I have no doubt that Capitol Police Chief David Erwin is the worst kind of police officer. In the last several weeks, he has over-exercised his power and needlessly picked on Madisonians who do not deserve his attention.

But applying a general judgement to the constitutionality or necessity of Erwin’s tyrannical behavior is not appropriate considering the equally ridiculous behavior of protesters whose increasing irresponsibility and radicalism has turned a building that was, one year ago, “our house” into “nobody’s house.”

The Capitol Police have a responsibility to hold, at the very least, a tolerable level of decorum and security in the state’s most important building. Maintaining this ideal represents the desire of a majority of Wisconsinites – not just those who live in Madison – who also can claim ownership of the building. They visit Madison from all corners of the state and hold a variety of political beliefs. They – “the people” – are the most important constituency the police protect.

The Capitol’s fringe group of protesters are included in this group, but they have become known for harassing fellow Wisconsinites, including Capitol employees, members of the press corps and elected officials. They act as if the chant, “whose house? Our house!” is a claim of the far left’s exclusive ownership of the Capitol, giving them the opportunity to engage in activity that would not pass even under the jurisdiction of the friendly Madison Police. They run the risk of becoming the same public safety threat their allies at the east side’s Occupy camp became.

As First Amendment expert and Badger Herald adviser Donald Downs wrote earlier this week in an Isthmus piece, the requirement of permits is not unconstitutional, nor is it uncommon.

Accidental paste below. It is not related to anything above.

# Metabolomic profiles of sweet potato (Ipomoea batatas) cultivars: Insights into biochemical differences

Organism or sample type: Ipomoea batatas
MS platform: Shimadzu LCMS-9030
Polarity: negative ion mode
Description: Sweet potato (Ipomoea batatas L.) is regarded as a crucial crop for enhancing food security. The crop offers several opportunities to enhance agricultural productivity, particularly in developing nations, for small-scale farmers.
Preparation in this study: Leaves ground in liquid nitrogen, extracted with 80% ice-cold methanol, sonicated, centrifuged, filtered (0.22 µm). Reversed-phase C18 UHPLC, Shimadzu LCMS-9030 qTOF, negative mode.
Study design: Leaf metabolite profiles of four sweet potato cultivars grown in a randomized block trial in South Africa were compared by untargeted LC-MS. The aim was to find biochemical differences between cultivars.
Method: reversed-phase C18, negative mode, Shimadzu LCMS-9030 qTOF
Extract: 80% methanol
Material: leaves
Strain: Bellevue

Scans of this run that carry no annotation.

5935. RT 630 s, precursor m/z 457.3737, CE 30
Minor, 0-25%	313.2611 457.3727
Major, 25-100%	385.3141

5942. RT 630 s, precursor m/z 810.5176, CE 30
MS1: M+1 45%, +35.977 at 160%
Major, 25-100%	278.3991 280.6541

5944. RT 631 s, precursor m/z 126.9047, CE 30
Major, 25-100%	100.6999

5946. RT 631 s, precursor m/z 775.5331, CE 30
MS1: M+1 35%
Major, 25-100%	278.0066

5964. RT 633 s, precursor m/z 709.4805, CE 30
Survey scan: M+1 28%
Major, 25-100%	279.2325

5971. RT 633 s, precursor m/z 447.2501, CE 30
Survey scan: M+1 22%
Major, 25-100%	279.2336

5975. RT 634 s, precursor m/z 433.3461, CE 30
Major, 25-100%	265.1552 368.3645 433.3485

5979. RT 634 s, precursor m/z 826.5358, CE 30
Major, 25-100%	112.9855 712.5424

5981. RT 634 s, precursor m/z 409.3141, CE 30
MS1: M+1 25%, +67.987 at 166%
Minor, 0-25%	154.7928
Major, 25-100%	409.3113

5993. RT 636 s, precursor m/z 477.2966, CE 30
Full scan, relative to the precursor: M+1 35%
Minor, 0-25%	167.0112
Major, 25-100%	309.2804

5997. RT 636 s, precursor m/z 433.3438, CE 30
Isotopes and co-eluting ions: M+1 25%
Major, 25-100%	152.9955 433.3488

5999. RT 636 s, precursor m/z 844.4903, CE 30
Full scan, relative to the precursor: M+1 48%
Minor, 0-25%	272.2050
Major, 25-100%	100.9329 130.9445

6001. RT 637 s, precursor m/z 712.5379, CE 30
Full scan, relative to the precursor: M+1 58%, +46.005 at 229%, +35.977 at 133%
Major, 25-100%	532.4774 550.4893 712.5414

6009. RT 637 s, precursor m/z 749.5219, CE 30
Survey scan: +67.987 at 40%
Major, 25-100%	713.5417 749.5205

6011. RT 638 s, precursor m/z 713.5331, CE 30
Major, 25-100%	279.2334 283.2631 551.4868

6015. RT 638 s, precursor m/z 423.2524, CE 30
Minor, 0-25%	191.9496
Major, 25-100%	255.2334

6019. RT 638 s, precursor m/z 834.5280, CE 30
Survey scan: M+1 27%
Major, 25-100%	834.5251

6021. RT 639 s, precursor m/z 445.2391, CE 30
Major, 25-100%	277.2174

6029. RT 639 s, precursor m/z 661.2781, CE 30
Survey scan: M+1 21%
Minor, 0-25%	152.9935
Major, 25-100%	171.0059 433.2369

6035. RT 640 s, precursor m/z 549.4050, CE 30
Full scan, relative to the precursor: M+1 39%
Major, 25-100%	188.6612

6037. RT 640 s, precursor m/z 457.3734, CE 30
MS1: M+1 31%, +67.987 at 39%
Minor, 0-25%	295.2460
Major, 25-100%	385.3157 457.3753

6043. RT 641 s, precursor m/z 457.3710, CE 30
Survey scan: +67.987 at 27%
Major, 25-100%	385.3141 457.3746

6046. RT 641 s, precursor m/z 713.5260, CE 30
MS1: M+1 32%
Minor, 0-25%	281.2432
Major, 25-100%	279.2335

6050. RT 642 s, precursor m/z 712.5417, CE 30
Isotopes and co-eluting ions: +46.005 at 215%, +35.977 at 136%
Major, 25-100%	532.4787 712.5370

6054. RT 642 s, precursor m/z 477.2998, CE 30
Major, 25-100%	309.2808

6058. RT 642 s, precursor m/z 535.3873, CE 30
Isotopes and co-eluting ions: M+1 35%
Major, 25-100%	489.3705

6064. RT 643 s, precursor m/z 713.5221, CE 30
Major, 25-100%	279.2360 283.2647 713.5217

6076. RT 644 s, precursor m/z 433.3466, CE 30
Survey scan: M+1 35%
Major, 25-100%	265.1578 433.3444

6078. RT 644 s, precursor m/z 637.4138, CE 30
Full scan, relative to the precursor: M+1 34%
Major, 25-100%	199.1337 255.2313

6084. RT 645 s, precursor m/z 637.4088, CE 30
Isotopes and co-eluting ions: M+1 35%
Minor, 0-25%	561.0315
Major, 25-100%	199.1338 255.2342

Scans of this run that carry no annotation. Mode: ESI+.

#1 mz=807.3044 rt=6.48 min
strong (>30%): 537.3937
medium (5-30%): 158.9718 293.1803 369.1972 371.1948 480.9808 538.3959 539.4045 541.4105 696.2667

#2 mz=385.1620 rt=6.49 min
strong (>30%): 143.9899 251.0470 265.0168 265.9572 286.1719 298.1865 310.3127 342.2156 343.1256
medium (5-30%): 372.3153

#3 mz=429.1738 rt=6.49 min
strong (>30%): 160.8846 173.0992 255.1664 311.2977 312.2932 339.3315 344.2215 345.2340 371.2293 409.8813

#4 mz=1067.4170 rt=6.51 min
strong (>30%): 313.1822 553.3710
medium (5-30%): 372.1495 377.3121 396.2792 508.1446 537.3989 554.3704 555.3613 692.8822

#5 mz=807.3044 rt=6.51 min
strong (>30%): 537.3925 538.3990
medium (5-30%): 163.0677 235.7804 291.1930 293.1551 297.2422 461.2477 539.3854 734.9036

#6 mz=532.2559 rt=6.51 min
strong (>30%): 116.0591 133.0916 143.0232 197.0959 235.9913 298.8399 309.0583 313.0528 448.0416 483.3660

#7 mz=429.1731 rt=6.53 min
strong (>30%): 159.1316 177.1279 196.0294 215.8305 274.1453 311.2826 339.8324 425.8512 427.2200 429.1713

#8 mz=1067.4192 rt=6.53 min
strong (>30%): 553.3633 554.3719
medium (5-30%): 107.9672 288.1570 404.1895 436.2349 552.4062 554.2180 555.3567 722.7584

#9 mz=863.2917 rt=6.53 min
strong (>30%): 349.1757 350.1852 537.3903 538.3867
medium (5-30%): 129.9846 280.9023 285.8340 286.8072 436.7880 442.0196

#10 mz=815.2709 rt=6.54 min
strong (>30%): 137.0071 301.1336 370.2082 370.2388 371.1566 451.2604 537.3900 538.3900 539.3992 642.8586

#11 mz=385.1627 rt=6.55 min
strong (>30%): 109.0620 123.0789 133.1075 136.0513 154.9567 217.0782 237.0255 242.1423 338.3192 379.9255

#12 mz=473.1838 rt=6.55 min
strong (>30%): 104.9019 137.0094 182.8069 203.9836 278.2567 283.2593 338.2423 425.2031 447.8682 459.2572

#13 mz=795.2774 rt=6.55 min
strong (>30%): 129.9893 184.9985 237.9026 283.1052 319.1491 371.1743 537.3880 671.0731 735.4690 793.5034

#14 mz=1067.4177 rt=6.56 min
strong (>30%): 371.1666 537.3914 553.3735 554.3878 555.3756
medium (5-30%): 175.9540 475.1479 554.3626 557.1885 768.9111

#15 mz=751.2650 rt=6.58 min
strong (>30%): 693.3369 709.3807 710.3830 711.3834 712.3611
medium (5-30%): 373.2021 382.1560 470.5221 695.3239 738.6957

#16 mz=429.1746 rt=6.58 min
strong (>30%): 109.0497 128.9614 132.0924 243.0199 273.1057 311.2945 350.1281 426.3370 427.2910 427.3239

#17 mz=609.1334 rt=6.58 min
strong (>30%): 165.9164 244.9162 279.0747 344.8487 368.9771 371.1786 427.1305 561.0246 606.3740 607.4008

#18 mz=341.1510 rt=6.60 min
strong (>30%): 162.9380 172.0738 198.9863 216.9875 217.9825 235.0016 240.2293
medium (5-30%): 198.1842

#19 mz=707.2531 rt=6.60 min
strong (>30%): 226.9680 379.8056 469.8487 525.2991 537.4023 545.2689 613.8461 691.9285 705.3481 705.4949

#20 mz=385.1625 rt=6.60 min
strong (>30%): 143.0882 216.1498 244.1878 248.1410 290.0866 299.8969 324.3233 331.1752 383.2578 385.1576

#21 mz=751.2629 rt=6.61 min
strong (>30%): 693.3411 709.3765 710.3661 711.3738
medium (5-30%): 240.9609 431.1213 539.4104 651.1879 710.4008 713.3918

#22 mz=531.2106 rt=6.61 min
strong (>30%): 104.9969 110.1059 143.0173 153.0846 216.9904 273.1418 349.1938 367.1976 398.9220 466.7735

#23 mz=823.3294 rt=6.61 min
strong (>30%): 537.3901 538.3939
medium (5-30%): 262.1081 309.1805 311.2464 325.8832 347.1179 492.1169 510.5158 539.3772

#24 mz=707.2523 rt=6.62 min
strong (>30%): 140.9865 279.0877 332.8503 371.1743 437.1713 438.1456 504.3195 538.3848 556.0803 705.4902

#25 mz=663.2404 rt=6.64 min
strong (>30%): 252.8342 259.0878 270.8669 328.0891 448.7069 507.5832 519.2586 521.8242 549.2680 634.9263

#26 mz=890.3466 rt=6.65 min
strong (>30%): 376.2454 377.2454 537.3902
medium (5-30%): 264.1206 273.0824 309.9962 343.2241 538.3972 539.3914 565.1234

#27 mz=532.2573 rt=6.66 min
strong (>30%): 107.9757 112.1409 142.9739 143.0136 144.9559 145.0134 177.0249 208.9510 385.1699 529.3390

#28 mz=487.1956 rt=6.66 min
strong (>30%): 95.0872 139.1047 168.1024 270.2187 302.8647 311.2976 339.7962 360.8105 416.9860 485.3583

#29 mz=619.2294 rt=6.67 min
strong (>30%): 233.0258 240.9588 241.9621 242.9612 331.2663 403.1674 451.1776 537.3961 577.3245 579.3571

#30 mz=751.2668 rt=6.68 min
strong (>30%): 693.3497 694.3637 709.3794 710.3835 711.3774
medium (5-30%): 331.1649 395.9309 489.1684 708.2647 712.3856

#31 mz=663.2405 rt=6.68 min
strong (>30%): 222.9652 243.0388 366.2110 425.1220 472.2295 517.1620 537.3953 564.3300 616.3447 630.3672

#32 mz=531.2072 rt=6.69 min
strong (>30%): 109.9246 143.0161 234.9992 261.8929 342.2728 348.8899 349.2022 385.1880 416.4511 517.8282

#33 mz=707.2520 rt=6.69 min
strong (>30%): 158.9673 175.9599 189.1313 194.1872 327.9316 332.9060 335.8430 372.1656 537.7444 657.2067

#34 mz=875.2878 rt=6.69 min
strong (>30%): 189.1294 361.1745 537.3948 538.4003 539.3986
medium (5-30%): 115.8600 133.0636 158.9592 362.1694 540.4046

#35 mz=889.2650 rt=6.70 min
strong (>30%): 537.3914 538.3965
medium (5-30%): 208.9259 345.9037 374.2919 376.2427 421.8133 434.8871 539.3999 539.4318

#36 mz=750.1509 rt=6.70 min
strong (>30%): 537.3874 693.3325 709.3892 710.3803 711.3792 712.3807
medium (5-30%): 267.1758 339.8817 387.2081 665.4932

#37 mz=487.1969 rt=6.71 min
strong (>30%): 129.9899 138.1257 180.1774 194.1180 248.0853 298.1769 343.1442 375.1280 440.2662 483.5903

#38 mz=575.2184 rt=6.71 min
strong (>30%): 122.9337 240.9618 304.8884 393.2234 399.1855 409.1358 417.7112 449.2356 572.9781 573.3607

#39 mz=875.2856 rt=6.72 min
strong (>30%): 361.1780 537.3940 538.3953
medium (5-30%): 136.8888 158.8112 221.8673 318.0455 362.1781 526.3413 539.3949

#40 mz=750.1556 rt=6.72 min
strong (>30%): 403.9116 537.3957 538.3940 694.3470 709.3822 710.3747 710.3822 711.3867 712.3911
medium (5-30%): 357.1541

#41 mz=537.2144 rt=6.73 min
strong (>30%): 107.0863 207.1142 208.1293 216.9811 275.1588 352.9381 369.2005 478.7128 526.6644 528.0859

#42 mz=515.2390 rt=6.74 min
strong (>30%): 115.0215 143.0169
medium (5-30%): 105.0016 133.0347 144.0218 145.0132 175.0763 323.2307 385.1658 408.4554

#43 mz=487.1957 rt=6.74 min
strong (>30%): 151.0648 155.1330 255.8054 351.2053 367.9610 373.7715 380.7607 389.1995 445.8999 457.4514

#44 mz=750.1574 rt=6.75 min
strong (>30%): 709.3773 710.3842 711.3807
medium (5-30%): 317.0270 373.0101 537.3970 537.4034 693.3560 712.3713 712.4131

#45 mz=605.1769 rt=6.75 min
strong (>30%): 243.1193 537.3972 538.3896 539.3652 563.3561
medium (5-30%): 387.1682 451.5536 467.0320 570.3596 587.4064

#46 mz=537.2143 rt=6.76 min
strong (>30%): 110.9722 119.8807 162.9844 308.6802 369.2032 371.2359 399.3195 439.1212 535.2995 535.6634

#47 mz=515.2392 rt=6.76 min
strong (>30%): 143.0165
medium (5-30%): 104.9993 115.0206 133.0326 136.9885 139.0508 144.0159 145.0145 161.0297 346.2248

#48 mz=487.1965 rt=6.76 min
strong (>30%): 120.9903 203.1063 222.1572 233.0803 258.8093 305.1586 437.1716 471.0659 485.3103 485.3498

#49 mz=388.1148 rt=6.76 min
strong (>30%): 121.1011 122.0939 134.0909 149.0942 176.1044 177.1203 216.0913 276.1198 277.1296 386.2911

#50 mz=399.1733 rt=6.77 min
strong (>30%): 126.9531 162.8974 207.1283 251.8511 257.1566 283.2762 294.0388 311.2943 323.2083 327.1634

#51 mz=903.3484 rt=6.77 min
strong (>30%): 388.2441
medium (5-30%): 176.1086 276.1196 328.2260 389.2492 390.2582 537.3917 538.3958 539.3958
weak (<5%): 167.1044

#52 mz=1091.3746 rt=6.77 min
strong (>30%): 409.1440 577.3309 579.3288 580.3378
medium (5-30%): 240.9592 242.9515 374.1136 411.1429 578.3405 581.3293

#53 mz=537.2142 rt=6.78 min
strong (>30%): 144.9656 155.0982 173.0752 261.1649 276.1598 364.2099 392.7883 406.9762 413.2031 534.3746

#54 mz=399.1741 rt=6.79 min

We should consider ourselves lucky to live in such a safe city where police are lenient and generally kind. I grew up in a small bedroom community between Rockford, Ill., and Beloit where local police were more than willing to use their badges to take advantage of vulnerable populations. Moving to Madison and dealing with a new policing dynamic was a breath of fresh air, and it has been disappointing to encounter a police force that reminds me of the overbearing suburban cops I saw in Illinois.

But we must never forget the protesters who, after the fire of last winter’s uprising died, made a mockery of liberals and the First Amendment and abused their privileges. The Capitol is no longer considered a safe space because of their presence. And they are the reason for Erwin’s crackdown. He may be a Walkerite with questionable strategies, but Erwin’s motives are not unreasonable.

So I have a recommendation for Capitol Police: Bring back the metal detectors. It avoids the threat of an insecure Capitol, but does not abridge the rights of those who have exercised them in such a reprehensible manner.